MT's own Wonder Twins -- Laura and D'Anne Witkowski -- comment on the So Many Dynamos, Cut off Your Hands and Ra Ra Riot show at the Blind Pig last Thursday night, March 26th:
Laura: Well this was the most expensive concert I’ve been to in a long time.
D’Anne: Yes, as it turns out, your debilitating love for Morrissey doesn’t qualify you for handicapped parking.
L: No, and apparently having you in the car also doesn’t qualify us for a handicap spot.
D: I just hope that $100 ticket you got has seared the image of some poor dude on crutches without anywhere to park into your brain.
L: Oh, I’ve learned my lesson all right. That it’s easier to walk the block to Biggby than to drive like D’Anne says we should.
D: Enough about your sad life. Let’s talk about the show. So Many Dynamos, so little time...
L: How many Dynamos were there? Four?
D: Four, yes. And none of them wearing sweatpants, thankfully. Still, some poor sartorial choices.
L: Uh, what does “sartorial” mean?
D: It means having to do with, like, clothing and stuff. I learned it in grad school.
L: Who the fuck do you think we’re writing for, the Harvard Review?
D: I wish.
L: Anyway, I liked So Many Dynamos enough, but they really reminded me of Thunderbirds Are Now!, to the point where I kept thinking, “I really wish I was watching Thunderbirds Are Now!”
D: I liked the last song they sang, the one about sickle cell anemia. There aren’t a lot of songs about sickle cell that you can dance to.
L: I agree. Dancing can help spread awareness about disease. It worked for AIDS.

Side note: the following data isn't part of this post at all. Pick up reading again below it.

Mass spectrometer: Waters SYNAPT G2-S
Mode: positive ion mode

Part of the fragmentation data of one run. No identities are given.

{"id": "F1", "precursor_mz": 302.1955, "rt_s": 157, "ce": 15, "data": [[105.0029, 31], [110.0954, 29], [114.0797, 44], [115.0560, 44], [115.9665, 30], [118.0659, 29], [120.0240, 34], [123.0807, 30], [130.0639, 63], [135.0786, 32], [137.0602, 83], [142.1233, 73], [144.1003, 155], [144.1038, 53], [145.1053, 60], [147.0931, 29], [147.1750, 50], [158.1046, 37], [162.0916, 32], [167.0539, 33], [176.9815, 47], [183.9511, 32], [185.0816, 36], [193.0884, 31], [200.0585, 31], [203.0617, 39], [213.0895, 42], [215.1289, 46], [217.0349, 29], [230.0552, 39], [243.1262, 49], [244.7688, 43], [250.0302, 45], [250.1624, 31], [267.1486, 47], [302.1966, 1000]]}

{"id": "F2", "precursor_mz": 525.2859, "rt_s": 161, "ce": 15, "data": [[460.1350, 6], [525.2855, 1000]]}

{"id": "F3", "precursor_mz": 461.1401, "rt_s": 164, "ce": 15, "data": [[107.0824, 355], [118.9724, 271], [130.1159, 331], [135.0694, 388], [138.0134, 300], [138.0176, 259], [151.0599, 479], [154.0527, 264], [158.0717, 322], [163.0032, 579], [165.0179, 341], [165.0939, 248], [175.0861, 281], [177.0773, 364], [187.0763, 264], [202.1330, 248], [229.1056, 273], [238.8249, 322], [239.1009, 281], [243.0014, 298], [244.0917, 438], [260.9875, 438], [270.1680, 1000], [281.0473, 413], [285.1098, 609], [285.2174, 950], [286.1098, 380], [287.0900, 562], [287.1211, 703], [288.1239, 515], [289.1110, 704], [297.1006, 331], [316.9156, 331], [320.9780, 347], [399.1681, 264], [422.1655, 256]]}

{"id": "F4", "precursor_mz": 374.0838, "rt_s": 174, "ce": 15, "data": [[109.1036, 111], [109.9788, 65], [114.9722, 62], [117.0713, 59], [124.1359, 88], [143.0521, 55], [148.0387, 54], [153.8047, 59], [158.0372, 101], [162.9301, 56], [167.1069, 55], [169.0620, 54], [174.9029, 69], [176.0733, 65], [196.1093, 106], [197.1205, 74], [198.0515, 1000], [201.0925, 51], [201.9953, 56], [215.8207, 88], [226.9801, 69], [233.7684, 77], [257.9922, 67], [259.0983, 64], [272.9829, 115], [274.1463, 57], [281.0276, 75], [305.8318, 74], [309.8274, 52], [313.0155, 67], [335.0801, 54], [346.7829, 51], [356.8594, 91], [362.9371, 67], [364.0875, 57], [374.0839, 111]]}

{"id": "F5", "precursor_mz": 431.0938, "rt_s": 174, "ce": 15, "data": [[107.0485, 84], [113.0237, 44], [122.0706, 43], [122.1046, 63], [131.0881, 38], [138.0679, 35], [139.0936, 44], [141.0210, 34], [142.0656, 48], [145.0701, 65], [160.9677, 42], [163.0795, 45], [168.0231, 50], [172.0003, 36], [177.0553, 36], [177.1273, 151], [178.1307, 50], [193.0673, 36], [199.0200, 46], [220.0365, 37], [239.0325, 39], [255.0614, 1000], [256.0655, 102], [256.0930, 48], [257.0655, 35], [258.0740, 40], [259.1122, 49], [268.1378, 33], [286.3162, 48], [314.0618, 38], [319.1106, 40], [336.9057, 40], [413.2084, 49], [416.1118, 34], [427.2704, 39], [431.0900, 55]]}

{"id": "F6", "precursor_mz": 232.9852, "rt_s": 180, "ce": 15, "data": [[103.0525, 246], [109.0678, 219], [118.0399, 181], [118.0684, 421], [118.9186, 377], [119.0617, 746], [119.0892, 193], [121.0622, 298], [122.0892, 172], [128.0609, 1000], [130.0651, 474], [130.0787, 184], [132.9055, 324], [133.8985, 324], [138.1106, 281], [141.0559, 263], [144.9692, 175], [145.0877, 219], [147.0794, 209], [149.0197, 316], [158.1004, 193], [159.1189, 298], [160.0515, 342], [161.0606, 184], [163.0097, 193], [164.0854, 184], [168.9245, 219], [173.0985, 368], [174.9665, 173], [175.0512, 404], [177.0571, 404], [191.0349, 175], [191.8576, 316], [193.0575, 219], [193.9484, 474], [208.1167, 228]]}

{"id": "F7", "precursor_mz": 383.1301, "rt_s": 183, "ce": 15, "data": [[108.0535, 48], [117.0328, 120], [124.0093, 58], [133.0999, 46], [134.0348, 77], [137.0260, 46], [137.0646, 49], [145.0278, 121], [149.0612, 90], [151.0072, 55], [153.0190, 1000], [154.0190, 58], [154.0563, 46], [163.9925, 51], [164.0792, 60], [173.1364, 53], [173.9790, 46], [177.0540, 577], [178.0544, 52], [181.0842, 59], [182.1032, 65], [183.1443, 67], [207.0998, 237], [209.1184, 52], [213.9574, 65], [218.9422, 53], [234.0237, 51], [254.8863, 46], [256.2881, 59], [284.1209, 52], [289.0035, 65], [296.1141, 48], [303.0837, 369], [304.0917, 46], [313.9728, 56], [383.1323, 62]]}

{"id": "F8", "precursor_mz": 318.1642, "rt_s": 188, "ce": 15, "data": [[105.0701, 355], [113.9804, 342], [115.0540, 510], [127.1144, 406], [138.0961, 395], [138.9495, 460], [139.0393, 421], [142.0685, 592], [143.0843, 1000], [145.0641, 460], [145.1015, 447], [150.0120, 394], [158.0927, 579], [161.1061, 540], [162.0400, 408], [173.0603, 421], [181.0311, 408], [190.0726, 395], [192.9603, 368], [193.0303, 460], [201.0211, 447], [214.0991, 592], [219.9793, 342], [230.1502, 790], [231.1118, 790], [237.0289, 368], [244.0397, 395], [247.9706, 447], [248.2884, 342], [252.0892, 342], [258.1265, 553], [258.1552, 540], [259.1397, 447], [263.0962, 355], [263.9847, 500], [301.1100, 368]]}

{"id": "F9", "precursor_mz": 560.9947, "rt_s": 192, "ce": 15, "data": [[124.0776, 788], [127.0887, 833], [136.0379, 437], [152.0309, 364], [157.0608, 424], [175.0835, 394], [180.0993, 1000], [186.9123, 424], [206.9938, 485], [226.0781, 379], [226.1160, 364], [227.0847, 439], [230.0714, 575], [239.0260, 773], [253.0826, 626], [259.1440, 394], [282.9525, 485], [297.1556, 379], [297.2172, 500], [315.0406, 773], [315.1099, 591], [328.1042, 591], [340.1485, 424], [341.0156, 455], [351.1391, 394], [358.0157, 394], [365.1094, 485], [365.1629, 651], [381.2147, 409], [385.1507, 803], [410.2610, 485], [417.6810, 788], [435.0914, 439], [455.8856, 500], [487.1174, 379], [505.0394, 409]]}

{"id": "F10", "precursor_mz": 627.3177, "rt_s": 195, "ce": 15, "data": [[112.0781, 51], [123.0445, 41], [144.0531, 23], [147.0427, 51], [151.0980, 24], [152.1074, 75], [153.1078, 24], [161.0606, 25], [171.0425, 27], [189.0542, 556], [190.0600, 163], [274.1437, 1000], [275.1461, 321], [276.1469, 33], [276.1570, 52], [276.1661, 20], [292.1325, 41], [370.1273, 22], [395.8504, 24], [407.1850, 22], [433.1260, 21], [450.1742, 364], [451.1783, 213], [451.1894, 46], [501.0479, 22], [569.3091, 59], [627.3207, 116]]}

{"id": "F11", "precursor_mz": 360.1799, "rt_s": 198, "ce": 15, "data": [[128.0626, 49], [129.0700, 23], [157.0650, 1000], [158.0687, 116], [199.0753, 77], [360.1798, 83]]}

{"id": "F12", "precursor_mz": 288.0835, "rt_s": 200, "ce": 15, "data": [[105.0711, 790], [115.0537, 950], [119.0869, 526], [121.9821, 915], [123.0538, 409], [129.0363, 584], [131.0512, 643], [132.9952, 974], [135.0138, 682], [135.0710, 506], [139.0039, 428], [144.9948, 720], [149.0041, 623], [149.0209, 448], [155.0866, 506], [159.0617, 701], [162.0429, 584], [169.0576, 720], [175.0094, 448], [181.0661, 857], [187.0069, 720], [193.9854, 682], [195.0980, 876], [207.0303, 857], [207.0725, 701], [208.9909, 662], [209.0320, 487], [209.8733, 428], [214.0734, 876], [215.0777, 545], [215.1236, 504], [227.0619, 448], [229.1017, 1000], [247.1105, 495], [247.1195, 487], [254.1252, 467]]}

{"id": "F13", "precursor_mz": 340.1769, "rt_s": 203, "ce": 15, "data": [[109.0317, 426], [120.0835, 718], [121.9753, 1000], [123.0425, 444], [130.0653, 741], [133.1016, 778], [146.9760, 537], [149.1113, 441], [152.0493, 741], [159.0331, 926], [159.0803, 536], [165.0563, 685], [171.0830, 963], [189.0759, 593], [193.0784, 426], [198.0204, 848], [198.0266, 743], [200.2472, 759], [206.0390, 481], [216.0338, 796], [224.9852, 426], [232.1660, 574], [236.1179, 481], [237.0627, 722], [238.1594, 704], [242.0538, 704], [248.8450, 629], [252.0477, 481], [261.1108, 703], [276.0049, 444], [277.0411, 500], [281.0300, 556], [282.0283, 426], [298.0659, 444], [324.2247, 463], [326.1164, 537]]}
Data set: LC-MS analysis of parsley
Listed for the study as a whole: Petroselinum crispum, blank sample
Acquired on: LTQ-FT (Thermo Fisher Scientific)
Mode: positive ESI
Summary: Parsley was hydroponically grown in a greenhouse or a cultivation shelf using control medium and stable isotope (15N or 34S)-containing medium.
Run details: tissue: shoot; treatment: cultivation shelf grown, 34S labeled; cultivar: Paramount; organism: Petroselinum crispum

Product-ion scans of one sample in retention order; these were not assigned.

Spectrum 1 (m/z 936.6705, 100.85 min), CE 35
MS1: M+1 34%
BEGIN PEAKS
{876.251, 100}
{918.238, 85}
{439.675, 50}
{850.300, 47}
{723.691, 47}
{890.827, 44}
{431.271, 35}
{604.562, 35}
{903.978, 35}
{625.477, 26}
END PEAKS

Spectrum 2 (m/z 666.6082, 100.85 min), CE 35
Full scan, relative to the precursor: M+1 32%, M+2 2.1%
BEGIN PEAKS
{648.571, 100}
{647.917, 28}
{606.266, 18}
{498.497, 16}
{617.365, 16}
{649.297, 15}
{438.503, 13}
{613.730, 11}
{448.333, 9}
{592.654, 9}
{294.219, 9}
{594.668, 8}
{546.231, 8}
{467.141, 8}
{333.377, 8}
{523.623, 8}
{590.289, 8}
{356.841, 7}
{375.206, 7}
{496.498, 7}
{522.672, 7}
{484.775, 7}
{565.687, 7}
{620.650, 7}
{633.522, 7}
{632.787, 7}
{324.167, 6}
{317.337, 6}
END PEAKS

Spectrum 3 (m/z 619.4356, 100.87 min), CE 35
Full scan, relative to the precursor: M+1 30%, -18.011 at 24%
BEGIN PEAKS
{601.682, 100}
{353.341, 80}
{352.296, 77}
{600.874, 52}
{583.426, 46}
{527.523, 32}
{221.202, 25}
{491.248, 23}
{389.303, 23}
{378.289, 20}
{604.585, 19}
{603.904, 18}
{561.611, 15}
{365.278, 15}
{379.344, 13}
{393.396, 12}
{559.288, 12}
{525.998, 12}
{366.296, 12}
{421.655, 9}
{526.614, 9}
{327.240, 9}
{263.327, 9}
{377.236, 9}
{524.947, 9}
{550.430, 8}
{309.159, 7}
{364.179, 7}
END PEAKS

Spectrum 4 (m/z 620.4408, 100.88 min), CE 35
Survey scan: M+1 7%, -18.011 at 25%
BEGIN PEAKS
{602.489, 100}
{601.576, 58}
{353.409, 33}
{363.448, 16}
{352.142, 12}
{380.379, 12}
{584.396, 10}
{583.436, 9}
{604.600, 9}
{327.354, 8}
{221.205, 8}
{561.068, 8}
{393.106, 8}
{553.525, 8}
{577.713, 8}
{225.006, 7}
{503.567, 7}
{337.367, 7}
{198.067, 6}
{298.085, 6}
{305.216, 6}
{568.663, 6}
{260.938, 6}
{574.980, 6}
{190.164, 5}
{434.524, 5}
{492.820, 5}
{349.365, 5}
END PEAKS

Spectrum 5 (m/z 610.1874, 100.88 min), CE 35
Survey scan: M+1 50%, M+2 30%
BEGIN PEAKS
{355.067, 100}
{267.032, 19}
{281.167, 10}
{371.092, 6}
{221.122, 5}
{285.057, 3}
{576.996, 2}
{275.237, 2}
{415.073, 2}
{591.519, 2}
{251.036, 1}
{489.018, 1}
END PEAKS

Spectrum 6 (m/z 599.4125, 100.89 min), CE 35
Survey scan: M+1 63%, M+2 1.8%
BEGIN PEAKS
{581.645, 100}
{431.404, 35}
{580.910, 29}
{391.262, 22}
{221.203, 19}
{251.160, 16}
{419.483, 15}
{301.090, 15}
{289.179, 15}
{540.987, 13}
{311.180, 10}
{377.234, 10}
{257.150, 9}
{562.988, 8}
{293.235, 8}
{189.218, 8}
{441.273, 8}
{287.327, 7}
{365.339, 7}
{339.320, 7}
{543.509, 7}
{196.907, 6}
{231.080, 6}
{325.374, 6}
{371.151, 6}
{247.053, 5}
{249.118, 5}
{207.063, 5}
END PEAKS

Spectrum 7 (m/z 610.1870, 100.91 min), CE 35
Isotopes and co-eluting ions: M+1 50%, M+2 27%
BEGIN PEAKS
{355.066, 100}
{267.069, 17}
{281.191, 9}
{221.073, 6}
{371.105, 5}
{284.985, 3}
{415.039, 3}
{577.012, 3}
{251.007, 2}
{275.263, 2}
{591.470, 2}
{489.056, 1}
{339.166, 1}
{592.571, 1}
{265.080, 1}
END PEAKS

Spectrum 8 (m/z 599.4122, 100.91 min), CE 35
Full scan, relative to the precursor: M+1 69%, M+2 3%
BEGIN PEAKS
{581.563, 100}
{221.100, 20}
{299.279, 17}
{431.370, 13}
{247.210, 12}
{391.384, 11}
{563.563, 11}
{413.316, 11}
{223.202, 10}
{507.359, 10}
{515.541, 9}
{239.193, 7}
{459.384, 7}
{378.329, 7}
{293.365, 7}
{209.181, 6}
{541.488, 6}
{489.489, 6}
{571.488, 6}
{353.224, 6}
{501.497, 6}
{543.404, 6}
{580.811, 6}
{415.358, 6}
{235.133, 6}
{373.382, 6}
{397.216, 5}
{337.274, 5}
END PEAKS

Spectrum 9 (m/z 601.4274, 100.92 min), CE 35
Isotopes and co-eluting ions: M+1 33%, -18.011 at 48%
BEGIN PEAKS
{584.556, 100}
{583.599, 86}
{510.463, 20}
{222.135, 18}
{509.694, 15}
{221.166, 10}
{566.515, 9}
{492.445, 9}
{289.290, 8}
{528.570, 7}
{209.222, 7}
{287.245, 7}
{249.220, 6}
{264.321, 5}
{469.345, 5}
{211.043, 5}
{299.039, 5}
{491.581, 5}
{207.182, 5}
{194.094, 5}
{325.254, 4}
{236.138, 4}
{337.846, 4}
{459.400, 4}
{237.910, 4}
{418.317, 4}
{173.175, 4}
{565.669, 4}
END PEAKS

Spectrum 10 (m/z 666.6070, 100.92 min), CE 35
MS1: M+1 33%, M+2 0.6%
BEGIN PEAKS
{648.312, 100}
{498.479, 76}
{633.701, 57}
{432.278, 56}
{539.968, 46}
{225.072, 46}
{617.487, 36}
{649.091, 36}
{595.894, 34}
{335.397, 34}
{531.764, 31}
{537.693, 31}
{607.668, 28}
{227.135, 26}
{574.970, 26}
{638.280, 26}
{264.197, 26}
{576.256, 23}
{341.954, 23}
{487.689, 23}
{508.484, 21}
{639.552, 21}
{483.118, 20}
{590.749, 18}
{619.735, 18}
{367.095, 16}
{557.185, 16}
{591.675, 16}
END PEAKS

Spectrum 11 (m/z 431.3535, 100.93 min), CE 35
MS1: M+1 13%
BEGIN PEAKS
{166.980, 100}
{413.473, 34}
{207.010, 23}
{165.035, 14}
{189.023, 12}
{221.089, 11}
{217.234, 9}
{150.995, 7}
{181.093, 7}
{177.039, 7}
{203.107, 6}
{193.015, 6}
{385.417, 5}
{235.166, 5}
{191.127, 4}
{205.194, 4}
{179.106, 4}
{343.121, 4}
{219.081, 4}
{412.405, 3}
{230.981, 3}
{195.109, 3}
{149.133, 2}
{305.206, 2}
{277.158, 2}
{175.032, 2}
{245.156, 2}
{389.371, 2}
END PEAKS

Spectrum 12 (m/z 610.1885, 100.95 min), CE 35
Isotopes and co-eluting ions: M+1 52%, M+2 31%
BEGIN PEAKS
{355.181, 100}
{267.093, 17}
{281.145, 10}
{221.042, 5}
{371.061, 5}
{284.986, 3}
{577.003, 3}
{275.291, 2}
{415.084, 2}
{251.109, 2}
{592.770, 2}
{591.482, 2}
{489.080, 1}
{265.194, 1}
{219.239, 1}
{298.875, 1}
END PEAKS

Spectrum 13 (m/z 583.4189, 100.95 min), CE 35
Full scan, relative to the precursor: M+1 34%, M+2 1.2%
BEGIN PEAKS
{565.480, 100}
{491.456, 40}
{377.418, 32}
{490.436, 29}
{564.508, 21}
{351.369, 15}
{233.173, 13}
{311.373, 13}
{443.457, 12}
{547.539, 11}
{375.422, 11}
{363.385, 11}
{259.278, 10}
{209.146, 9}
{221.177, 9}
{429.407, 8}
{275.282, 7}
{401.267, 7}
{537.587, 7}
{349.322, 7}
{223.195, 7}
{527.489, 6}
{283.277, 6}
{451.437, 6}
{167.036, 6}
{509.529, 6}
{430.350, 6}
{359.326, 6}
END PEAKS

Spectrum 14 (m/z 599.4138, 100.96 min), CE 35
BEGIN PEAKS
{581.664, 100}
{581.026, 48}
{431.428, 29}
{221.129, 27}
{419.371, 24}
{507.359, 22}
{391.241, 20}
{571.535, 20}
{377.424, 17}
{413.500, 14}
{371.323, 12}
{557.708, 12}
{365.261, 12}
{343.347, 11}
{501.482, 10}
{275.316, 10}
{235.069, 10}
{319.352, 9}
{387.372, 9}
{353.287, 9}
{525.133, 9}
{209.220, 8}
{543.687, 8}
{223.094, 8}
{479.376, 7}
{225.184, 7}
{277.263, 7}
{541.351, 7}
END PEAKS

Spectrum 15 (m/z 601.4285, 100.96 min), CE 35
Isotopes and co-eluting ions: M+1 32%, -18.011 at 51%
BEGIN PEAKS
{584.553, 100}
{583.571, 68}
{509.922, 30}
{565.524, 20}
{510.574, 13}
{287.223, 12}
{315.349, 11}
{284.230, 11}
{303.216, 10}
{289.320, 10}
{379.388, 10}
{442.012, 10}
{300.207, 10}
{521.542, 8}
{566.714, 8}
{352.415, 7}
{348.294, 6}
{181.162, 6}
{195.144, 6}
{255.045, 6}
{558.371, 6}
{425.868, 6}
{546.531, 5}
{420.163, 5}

D: So, Cut Off Your Hands...
L: If they took their own advice, they’d have a hard time being a band any more.
D: True. A very ironic name for a band that uses so much hand clapping in their songs.
L: Isn’t “hand clapping” kind of redundant? What other kind of clapping is there?
D: Thunder clapping. You know, in a storm.
L: Yes, like a shit storm. Though I didn’t know anything about them, I could tell the moment they walked onstage that they were from another country.
D: Yes! You could tell by their shoes. The bassist and guitarist were wearing fancy prancing shoes. The drummer was also wearing dress shoes. Also, didn’t he look like Philip Seymour Hoffman? And the bassist looked just like Curt Smith from Tears for Fears.
L: Kind of. They played a really energetic and catchy set, which was lucky for them because I think a good chunk of the audience expected Passion Pit since they were originally on the bill. At one point, the lead singer said something to this effect, but you couldn’t understand him because he is from New Zealand.
D: They sounded like Tokyo Police Club with a splash of Franz Ferdinand to me.
L: I would throw in the Strokes. Maybe it’s not cool to say that any more, but it’s true.
D: Don’t worry. No one thinks you’re cool.
D: By the time Ra Ra Riot came on, it was four in the morning. Or maybe it was midnight. It’s all a blur. I’m still tired.
L: It’s one thing to be tired, it’s another thing to be tired and completely surrounded by people who seem to have no need or regard for personal space. But I guess that’s just what college kids are used to.
D: Ra Ra Riot was really good, though. It was worth giving up some of my personal space. Speaking of which, I loved their Space Cello and Space Violin. Electric strings!
L: I’m assuming you mean “space” as in outer, not space as in personal.
D: Yes. And they played “Suspended In Gaffa,” which was awesome. Best Kate Bush cover ever?
L: Indeed. Looking around the room, I felt like we might be the only people in there who remember the original. If only age alone qualified me for handicapped parking.
D: It doesn’t.
L: Yup. And I have the $100 ticket to prove it.
D’Anne and Laura write about music for Metro Times. If you would like to donate to their “Oh, shit, we totally did not see that sign!” parking violation fund, please do so via the Harvard Review.
Ra Ra Riot: Invading "personal space"...